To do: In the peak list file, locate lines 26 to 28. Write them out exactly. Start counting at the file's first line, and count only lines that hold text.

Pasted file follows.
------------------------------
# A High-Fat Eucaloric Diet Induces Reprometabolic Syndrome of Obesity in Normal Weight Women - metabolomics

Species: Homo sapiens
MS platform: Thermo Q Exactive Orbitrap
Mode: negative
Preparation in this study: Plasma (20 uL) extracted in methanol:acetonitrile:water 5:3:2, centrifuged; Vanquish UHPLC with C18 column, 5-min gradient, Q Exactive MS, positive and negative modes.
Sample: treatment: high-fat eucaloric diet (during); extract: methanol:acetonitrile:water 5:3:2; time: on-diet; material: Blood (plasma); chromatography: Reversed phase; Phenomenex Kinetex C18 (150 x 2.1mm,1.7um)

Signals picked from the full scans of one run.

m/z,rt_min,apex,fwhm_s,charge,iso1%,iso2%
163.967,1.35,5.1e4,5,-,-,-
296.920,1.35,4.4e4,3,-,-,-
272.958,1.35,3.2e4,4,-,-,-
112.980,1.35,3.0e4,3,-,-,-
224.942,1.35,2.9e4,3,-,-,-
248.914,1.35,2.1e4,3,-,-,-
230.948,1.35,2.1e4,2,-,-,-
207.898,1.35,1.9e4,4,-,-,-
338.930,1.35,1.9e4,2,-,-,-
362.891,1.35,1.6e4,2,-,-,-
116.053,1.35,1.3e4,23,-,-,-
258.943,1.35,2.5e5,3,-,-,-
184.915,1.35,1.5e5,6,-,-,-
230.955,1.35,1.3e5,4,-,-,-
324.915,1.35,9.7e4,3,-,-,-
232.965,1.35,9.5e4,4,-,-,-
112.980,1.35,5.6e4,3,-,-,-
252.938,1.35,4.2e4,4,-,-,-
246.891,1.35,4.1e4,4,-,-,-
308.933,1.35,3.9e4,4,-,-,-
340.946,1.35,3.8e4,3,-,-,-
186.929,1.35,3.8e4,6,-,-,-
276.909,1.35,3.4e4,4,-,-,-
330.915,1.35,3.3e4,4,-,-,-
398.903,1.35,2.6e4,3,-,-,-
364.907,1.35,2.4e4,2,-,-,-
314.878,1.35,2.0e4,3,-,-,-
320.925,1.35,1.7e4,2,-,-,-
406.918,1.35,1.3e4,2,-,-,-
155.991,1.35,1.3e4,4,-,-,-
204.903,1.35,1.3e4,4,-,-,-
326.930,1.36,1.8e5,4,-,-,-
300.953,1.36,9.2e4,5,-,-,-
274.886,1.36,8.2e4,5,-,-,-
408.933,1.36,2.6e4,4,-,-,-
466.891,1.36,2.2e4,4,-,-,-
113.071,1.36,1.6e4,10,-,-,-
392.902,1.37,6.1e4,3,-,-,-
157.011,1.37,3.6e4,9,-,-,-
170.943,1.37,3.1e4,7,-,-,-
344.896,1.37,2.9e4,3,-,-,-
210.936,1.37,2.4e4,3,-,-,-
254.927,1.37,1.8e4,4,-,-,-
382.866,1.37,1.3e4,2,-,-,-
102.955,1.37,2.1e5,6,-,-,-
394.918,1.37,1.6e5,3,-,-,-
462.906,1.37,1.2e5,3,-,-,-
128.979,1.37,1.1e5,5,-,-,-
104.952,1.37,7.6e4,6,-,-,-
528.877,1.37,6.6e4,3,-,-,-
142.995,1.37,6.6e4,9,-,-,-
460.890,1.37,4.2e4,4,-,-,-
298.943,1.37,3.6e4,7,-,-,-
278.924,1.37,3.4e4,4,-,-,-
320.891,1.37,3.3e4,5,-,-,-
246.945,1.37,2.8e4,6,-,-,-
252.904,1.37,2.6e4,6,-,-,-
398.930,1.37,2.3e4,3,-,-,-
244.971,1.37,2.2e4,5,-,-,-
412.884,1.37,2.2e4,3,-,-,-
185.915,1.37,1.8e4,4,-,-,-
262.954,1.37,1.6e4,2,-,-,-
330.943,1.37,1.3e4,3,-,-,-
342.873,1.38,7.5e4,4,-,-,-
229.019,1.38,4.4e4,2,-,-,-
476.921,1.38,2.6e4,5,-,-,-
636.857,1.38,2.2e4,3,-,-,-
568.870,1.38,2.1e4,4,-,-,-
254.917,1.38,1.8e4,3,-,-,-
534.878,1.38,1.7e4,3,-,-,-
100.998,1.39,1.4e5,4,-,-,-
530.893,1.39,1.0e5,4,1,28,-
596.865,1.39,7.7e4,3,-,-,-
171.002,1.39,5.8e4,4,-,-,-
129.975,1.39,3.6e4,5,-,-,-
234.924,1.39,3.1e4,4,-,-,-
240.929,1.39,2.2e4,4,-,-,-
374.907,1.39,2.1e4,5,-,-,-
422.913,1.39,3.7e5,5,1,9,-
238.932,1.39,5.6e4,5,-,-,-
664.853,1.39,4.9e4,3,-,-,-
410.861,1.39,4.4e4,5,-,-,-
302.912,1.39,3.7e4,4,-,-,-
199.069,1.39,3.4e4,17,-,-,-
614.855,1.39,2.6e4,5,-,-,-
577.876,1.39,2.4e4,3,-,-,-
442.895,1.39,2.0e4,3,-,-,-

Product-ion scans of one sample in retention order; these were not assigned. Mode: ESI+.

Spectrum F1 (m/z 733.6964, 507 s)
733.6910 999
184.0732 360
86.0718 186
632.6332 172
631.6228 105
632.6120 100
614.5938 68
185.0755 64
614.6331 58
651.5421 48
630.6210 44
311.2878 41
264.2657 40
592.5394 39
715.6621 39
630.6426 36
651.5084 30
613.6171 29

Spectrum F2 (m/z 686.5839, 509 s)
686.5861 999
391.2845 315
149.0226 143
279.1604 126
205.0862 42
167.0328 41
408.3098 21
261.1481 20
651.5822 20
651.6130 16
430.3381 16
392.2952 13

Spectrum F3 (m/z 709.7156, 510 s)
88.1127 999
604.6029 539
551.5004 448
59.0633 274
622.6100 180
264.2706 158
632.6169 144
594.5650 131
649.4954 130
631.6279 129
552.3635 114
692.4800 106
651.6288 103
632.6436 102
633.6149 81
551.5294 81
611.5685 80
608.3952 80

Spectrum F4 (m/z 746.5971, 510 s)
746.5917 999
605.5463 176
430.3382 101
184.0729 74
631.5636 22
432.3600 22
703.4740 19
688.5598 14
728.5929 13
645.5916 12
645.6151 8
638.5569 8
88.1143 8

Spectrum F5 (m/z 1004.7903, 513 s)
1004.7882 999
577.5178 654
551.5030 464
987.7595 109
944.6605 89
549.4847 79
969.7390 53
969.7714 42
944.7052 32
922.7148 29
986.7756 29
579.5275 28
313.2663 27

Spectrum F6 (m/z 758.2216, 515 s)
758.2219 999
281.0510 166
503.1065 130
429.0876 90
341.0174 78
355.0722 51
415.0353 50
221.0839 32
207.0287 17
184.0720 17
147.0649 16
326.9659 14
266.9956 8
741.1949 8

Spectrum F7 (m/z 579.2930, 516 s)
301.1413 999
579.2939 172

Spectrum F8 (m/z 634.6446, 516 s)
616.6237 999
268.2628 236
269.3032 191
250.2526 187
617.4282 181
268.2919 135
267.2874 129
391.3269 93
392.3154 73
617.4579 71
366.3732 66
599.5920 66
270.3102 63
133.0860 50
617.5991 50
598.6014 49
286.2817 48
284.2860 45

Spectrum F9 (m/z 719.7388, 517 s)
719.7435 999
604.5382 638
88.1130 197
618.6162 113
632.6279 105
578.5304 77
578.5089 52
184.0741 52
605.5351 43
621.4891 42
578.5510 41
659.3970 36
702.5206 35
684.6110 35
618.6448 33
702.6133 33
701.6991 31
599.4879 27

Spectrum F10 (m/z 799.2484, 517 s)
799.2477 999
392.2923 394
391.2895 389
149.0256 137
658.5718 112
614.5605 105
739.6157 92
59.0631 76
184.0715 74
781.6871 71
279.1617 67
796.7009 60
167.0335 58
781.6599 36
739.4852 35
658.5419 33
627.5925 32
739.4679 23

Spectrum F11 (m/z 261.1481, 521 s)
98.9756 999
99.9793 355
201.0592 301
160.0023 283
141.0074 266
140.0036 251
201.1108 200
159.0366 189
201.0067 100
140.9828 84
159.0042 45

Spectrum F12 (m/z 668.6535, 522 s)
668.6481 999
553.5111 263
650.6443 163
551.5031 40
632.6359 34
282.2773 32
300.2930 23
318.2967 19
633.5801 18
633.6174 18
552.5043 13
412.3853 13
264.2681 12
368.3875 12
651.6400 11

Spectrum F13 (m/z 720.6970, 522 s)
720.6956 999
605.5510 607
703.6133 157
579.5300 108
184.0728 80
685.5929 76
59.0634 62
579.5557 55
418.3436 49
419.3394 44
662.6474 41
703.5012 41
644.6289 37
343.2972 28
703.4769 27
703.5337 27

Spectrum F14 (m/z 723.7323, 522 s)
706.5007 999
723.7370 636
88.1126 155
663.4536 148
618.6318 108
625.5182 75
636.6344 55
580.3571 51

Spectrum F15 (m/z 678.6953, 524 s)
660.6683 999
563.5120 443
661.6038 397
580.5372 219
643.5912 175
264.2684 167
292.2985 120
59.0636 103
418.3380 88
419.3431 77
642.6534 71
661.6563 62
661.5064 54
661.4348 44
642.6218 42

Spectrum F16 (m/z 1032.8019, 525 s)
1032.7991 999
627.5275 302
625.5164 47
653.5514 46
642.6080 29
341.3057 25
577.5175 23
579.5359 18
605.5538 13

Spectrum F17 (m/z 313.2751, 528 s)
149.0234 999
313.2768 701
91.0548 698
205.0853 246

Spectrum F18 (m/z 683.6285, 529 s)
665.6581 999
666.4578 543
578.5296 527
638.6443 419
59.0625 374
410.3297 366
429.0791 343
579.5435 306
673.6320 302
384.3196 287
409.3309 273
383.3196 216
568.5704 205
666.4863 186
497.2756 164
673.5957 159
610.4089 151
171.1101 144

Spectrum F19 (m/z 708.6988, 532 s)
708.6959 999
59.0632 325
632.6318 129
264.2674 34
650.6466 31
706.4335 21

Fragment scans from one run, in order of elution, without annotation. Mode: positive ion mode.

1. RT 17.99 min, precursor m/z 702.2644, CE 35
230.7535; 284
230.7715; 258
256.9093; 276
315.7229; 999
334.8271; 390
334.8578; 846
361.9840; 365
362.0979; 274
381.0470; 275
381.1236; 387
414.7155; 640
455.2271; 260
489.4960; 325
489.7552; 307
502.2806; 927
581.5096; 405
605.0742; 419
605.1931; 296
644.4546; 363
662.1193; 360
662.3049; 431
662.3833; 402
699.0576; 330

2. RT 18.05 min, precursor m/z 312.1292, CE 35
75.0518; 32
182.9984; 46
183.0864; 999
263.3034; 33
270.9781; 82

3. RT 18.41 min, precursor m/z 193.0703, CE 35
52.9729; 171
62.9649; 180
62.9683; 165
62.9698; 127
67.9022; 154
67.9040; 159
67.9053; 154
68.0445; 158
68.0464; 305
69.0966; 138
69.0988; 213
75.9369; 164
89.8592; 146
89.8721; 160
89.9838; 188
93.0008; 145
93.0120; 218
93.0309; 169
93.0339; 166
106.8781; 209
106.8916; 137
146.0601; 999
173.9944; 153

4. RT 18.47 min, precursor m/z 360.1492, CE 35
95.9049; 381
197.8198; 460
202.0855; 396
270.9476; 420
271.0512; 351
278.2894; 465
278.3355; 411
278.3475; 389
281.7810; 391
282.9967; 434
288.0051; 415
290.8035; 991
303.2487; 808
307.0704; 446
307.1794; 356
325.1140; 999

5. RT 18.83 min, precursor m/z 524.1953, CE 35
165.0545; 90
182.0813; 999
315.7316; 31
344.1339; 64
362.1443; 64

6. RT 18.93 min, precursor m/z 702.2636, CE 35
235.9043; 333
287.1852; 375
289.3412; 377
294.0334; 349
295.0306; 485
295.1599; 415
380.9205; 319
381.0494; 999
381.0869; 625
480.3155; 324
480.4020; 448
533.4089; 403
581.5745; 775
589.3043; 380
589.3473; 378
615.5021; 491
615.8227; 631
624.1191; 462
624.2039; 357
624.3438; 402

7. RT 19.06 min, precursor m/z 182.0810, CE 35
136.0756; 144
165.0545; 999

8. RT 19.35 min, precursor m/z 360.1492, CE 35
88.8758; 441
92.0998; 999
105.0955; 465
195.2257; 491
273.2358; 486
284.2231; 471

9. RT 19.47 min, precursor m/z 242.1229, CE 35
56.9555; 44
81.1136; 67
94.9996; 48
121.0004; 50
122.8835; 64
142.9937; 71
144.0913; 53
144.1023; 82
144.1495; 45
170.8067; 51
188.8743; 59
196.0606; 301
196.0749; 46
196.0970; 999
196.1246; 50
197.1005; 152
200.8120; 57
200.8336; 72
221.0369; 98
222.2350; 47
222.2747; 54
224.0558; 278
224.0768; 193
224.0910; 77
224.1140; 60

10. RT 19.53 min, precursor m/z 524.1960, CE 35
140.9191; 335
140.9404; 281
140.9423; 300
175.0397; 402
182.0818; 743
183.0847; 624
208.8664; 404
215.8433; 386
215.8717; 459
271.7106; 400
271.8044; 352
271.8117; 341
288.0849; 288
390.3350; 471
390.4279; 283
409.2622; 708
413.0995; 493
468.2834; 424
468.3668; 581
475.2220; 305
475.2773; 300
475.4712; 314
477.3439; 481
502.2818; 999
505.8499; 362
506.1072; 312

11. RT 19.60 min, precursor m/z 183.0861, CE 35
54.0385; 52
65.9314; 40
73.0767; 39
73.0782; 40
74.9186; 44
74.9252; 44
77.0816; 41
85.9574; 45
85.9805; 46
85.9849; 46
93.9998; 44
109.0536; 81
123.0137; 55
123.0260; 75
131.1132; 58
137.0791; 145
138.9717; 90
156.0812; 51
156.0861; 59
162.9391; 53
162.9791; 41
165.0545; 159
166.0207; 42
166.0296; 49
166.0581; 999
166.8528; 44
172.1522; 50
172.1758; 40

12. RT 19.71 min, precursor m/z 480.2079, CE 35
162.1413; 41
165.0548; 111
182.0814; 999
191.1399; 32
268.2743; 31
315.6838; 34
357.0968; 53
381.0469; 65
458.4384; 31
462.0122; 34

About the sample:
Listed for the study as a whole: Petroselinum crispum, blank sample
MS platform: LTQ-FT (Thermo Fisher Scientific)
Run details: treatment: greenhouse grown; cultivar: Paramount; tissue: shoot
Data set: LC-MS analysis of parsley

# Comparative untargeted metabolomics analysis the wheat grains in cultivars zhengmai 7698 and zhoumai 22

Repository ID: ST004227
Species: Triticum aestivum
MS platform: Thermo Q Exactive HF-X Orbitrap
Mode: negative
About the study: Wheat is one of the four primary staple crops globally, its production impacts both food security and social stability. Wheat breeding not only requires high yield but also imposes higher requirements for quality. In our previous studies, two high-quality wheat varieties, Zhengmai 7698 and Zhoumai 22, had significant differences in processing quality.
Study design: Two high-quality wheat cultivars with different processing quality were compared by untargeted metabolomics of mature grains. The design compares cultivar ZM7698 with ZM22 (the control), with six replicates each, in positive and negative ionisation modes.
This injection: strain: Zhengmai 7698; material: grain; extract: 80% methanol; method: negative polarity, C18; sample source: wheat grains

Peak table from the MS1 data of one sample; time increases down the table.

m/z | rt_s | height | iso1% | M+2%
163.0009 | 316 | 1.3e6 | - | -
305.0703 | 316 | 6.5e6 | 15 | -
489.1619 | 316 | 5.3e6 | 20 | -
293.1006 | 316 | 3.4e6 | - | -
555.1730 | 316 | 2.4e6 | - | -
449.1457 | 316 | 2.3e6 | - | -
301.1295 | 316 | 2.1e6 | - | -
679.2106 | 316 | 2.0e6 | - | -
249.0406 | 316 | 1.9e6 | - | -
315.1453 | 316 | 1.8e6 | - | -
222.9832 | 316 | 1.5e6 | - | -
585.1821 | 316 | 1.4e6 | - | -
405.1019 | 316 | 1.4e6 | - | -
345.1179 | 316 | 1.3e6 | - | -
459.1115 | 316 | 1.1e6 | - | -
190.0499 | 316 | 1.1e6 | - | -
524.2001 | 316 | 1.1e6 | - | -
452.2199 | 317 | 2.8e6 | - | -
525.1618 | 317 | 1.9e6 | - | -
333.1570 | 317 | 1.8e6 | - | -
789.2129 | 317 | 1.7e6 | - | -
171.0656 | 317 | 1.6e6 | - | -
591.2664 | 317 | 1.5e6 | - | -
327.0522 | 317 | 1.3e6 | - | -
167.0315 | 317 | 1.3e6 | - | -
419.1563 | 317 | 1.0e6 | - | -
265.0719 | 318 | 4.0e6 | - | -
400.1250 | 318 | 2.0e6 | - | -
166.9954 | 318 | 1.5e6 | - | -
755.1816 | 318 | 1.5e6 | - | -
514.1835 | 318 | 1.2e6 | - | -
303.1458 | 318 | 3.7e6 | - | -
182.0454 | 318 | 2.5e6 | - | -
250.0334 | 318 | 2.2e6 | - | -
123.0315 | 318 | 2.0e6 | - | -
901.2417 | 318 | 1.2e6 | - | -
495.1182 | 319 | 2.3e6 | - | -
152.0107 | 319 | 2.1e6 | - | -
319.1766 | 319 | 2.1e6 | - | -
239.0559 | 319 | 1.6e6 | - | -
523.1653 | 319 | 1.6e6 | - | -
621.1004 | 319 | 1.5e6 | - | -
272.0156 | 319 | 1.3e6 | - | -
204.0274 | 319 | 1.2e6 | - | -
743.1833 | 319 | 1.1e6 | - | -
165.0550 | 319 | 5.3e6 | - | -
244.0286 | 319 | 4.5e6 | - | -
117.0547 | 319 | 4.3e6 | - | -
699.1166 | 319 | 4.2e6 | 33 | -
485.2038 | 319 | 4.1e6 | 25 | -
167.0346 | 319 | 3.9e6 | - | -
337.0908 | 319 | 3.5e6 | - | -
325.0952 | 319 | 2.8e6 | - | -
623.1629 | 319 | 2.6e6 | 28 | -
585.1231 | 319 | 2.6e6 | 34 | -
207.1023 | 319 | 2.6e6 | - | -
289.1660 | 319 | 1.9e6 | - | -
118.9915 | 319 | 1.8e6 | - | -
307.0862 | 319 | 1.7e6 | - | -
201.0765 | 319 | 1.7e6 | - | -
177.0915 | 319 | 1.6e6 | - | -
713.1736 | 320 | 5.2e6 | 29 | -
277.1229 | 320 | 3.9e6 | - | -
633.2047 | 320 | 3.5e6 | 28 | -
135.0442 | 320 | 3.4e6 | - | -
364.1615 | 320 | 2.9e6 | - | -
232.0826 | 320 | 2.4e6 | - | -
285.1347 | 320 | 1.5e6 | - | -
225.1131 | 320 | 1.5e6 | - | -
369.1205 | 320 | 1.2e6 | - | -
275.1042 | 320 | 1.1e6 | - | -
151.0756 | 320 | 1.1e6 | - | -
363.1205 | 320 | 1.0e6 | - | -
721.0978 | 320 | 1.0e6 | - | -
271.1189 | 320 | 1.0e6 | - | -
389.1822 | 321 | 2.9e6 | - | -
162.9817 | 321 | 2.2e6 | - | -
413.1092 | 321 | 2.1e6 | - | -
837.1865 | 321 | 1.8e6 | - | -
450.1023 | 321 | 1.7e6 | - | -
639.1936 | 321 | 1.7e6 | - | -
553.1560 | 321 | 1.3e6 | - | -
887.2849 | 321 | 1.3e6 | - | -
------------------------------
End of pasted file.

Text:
252.938,1.35,4.2e4,4,-,-,-
246.891,1.35,4.1e4,4,-,-,-
308.933,1.35,3.9e4,4,-,-,-